Photo: Public Domain Pictures
Be honest, have you ever re-gifted something? Not your proudest moment, huh? That’s ok, we’ve all done it. It’s your child’s final violin lesson of the year and you forgot to pick up a thank you gift for her teacher. Desperately searching the house, you find a vanilla scented candle that your neighbor gave you last Christmas. It’s in perfect condition. You never got around to lighting it. So you throw it into a recycled gift bag from Mother’s Day with some tissue paper from your most recent purchase at Macy’s. Your daughter is good to go and hopefully her teacher will be none the wiser.
This kind of last minute gift scramble is something we feel sheepish about and would never admit to. It somehow diminishes both the giver and the receiver (not to mention the original giver!)
Believe it or not, there are times when re-gifting is not only acceptable but encouraged. We receive tremendous gifts from God, our Creator, and He wants nothing more than for us to give them away. Here are three examples:
Jesus gives us a great commandment: “Love one another as I have loved you.” We are meant to take the gift of God’s love and use it as an example of how we are to love and treat others. Jesus taught us how to do this in his every action. He humbly washed the feet of his disciples. He loved the sinner, the leper, and the outcast. He loved us to the point of death on a cross. How far are we willing to go to share his gift? Do we love those who challenge us? Do we love those that the world rejects? Do we love those who believe they are unlovable?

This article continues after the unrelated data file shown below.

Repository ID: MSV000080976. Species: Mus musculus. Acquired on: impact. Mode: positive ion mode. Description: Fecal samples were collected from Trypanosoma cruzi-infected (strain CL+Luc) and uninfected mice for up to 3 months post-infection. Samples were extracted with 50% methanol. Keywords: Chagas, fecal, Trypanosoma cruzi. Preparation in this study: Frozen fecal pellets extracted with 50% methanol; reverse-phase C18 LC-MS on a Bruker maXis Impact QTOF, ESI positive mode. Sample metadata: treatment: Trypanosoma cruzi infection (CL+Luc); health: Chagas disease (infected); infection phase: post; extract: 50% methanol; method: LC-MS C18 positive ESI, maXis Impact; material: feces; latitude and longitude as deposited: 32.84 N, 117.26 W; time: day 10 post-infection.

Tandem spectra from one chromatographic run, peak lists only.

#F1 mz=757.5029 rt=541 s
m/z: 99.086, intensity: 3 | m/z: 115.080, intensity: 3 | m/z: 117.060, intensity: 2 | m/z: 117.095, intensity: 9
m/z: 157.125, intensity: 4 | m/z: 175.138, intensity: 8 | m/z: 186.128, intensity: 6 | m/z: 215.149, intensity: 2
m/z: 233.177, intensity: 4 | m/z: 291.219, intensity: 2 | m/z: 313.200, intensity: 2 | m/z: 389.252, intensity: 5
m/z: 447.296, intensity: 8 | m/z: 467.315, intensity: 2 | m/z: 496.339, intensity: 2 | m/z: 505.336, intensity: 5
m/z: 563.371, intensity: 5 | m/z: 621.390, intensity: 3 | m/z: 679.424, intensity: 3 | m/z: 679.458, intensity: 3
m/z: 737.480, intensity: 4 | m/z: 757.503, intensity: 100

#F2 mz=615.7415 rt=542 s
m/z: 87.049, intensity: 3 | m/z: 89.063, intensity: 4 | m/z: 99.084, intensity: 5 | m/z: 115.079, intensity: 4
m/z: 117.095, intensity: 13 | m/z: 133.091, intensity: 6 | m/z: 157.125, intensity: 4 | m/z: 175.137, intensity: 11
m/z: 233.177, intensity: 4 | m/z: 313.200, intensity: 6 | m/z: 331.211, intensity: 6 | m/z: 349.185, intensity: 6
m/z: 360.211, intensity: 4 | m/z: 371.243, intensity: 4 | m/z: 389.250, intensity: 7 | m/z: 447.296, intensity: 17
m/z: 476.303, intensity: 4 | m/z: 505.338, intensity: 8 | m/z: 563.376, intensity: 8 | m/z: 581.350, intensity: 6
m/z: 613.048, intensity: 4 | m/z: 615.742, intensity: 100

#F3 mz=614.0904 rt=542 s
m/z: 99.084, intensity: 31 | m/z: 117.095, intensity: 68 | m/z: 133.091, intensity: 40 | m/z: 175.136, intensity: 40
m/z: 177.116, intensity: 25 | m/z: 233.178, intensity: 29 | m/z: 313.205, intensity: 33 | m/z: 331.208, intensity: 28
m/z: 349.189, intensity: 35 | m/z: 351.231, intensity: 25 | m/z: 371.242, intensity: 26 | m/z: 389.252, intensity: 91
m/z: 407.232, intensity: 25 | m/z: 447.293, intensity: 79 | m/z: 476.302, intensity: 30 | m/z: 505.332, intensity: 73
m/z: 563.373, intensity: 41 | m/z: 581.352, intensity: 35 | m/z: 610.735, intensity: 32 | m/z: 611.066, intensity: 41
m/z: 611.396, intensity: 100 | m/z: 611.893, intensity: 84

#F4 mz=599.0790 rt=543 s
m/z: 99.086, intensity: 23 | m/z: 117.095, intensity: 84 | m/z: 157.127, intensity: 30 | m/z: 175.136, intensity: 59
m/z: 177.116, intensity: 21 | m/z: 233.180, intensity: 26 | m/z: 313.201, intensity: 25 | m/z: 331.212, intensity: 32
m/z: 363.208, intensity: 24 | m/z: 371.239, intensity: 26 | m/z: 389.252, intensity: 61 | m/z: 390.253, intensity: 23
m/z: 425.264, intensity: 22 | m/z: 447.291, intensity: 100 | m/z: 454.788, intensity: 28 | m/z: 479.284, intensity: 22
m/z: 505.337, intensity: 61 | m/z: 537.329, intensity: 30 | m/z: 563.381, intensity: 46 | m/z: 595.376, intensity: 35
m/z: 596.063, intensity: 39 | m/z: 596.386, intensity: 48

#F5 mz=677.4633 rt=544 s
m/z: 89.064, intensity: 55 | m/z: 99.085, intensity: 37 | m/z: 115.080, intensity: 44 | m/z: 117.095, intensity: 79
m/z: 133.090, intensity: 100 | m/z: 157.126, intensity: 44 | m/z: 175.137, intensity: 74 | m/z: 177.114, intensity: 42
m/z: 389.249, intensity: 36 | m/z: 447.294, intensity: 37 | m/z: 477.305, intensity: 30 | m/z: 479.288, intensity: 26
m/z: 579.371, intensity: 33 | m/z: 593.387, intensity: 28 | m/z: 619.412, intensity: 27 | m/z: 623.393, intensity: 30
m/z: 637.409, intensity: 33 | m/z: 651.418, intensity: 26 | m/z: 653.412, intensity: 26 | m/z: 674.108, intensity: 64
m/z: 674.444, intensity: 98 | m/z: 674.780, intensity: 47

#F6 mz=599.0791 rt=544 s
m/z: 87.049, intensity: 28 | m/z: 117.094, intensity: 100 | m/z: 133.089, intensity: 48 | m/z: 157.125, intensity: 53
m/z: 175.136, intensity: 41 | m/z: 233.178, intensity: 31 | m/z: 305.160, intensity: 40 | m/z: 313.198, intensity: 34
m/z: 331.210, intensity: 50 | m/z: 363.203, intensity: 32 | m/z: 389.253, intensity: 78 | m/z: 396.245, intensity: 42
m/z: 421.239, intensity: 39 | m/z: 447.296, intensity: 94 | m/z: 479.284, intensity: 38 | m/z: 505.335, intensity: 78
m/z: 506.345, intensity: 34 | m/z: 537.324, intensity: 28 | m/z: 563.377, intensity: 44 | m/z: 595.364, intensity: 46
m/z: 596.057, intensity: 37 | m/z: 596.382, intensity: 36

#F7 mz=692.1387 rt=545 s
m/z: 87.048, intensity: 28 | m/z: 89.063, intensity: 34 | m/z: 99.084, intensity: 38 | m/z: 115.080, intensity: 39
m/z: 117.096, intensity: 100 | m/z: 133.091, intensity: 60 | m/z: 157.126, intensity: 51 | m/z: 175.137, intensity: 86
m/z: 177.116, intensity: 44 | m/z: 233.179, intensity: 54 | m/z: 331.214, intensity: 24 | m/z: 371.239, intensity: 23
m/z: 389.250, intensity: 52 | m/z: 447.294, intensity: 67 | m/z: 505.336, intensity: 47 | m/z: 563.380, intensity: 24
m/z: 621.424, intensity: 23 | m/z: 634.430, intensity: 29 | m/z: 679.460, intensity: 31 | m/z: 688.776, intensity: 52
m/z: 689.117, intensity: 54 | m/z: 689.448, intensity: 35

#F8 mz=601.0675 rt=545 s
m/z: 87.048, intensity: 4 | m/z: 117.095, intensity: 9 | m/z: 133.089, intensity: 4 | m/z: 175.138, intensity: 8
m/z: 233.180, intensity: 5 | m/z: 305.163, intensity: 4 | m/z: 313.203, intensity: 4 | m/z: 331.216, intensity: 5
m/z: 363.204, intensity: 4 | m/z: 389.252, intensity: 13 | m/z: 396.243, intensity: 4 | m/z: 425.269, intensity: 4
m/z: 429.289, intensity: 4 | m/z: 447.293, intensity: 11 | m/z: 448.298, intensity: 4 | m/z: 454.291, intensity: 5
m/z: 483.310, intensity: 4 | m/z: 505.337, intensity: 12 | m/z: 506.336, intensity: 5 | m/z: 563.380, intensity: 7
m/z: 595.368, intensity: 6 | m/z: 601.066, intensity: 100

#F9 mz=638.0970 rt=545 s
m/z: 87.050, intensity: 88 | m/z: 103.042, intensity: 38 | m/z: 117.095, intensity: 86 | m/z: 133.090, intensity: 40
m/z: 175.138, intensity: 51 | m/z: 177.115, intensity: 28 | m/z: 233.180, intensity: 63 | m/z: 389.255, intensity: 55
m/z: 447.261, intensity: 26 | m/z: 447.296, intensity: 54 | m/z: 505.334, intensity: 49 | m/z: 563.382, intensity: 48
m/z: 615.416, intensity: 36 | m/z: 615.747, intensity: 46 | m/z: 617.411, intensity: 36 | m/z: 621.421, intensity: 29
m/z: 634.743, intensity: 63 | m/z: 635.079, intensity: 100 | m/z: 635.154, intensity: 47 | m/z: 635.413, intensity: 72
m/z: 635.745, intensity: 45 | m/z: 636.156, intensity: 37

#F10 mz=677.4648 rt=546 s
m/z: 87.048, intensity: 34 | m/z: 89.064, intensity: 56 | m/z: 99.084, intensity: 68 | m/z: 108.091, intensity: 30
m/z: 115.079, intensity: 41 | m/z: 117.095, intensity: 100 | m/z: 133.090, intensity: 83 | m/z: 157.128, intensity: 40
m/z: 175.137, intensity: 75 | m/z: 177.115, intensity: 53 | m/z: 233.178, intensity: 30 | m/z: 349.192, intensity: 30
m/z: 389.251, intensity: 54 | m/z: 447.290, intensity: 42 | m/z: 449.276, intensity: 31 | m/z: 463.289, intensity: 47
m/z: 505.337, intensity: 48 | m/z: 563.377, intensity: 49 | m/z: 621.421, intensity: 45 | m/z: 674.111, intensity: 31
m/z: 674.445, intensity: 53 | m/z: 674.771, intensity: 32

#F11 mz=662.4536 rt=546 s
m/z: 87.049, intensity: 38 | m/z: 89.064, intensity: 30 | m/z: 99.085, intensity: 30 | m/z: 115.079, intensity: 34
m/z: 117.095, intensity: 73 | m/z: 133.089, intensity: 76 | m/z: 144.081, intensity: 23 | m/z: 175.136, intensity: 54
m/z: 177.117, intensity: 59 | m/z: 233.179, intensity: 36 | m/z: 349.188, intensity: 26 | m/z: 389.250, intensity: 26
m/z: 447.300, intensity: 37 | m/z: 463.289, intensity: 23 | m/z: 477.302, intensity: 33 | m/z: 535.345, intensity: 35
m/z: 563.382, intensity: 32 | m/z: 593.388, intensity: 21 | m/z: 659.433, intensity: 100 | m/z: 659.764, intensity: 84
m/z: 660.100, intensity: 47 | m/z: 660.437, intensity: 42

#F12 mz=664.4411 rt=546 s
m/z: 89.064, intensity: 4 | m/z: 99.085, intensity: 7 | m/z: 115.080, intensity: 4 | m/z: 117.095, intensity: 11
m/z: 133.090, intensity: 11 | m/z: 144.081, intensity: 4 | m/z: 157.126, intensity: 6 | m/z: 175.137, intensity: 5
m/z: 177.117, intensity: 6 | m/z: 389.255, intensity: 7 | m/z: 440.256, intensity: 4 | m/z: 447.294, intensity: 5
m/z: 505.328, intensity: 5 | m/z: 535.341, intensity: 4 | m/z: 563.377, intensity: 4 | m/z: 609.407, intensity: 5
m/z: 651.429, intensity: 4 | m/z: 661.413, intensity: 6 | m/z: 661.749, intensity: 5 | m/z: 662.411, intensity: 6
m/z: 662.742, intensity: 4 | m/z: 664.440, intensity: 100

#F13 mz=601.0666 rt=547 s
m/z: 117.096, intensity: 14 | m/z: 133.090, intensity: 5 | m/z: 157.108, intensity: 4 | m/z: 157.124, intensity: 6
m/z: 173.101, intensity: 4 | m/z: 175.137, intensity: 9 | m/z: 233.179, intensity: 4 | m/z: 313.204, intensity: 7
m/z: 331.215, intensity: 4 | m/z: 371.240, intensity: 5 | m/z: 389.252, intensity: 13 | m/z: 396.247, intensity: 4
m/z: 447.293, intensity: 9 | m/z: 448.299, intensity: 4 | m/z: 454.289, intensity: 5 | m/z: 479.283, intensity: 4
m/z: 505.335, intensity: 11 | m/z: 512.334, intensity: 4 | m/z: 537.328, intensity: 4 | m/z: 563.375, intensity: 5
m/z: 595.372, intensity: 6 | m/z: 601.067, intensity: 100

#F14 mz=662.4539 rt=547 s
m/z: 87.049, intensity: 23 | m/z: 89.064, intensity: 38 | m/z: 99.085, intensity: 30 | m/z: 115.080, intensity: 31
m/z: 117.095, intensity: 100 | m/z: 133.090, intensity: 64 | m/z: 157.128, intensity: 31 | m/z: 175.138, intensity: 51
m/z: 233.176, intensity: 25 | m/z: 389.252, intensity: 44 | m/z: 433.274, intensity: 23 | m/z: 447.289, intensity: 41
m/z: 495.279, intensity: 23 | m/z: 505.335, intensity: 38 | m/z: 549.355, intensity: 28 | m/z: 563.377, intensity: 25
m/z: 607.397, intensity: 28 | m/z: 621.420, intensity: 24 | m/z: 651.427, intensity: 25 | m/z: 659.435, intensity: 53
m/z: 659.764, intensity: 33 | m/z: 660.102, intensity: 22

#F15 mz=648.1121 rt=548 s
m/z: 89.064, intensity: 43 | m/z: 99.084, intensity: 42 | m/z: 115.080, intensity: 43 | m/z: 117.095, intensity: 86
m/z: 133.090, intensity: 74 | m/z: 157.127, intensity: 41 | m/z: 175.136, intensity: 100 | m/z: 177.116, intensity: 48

Jesus teaches us about the amazing gift of God’s forgiveness through parables like the Prodigal Son (Luke 15:11-32). Surely this lost son might have received a blistering lecture from his father when he returned home. At the very least a resounding “I told you so!” Can we be inspired by this prodigal forgiveness to re-gift it upon those who hurt us? Have you been clinging to anger towards someone because of stubbornness or pride? Can you follow God’s example and forgive?
Years ago we had an 80th birthday party for my grandmother and she received many gifts. As she opened each one she exclaimed, “I don’t deserve this!” This sweet declaration of feeling is the best way of describing grace; simply put, “the unmerited favor of God towards humankind.” Abundant blessings poured over us no matter what we do or how we behave. This undeserved gift is incredibly humbling and not to be taken lightly. St. Paul tells us that we are “faithful stewards of God’s grace.” (1 Peter 4:10) I try to remember this when I’m tempted to snap at my husband or criticize my children. Is there a more grace-filled way to interact with them? Am I truly living my life as an instrument of God’s amazing grace?
This week I invite you to reflect on God’s amazing gifts and be on the lookout for opportunities to re-gift them to the world. Use the comment section to share your thoughts!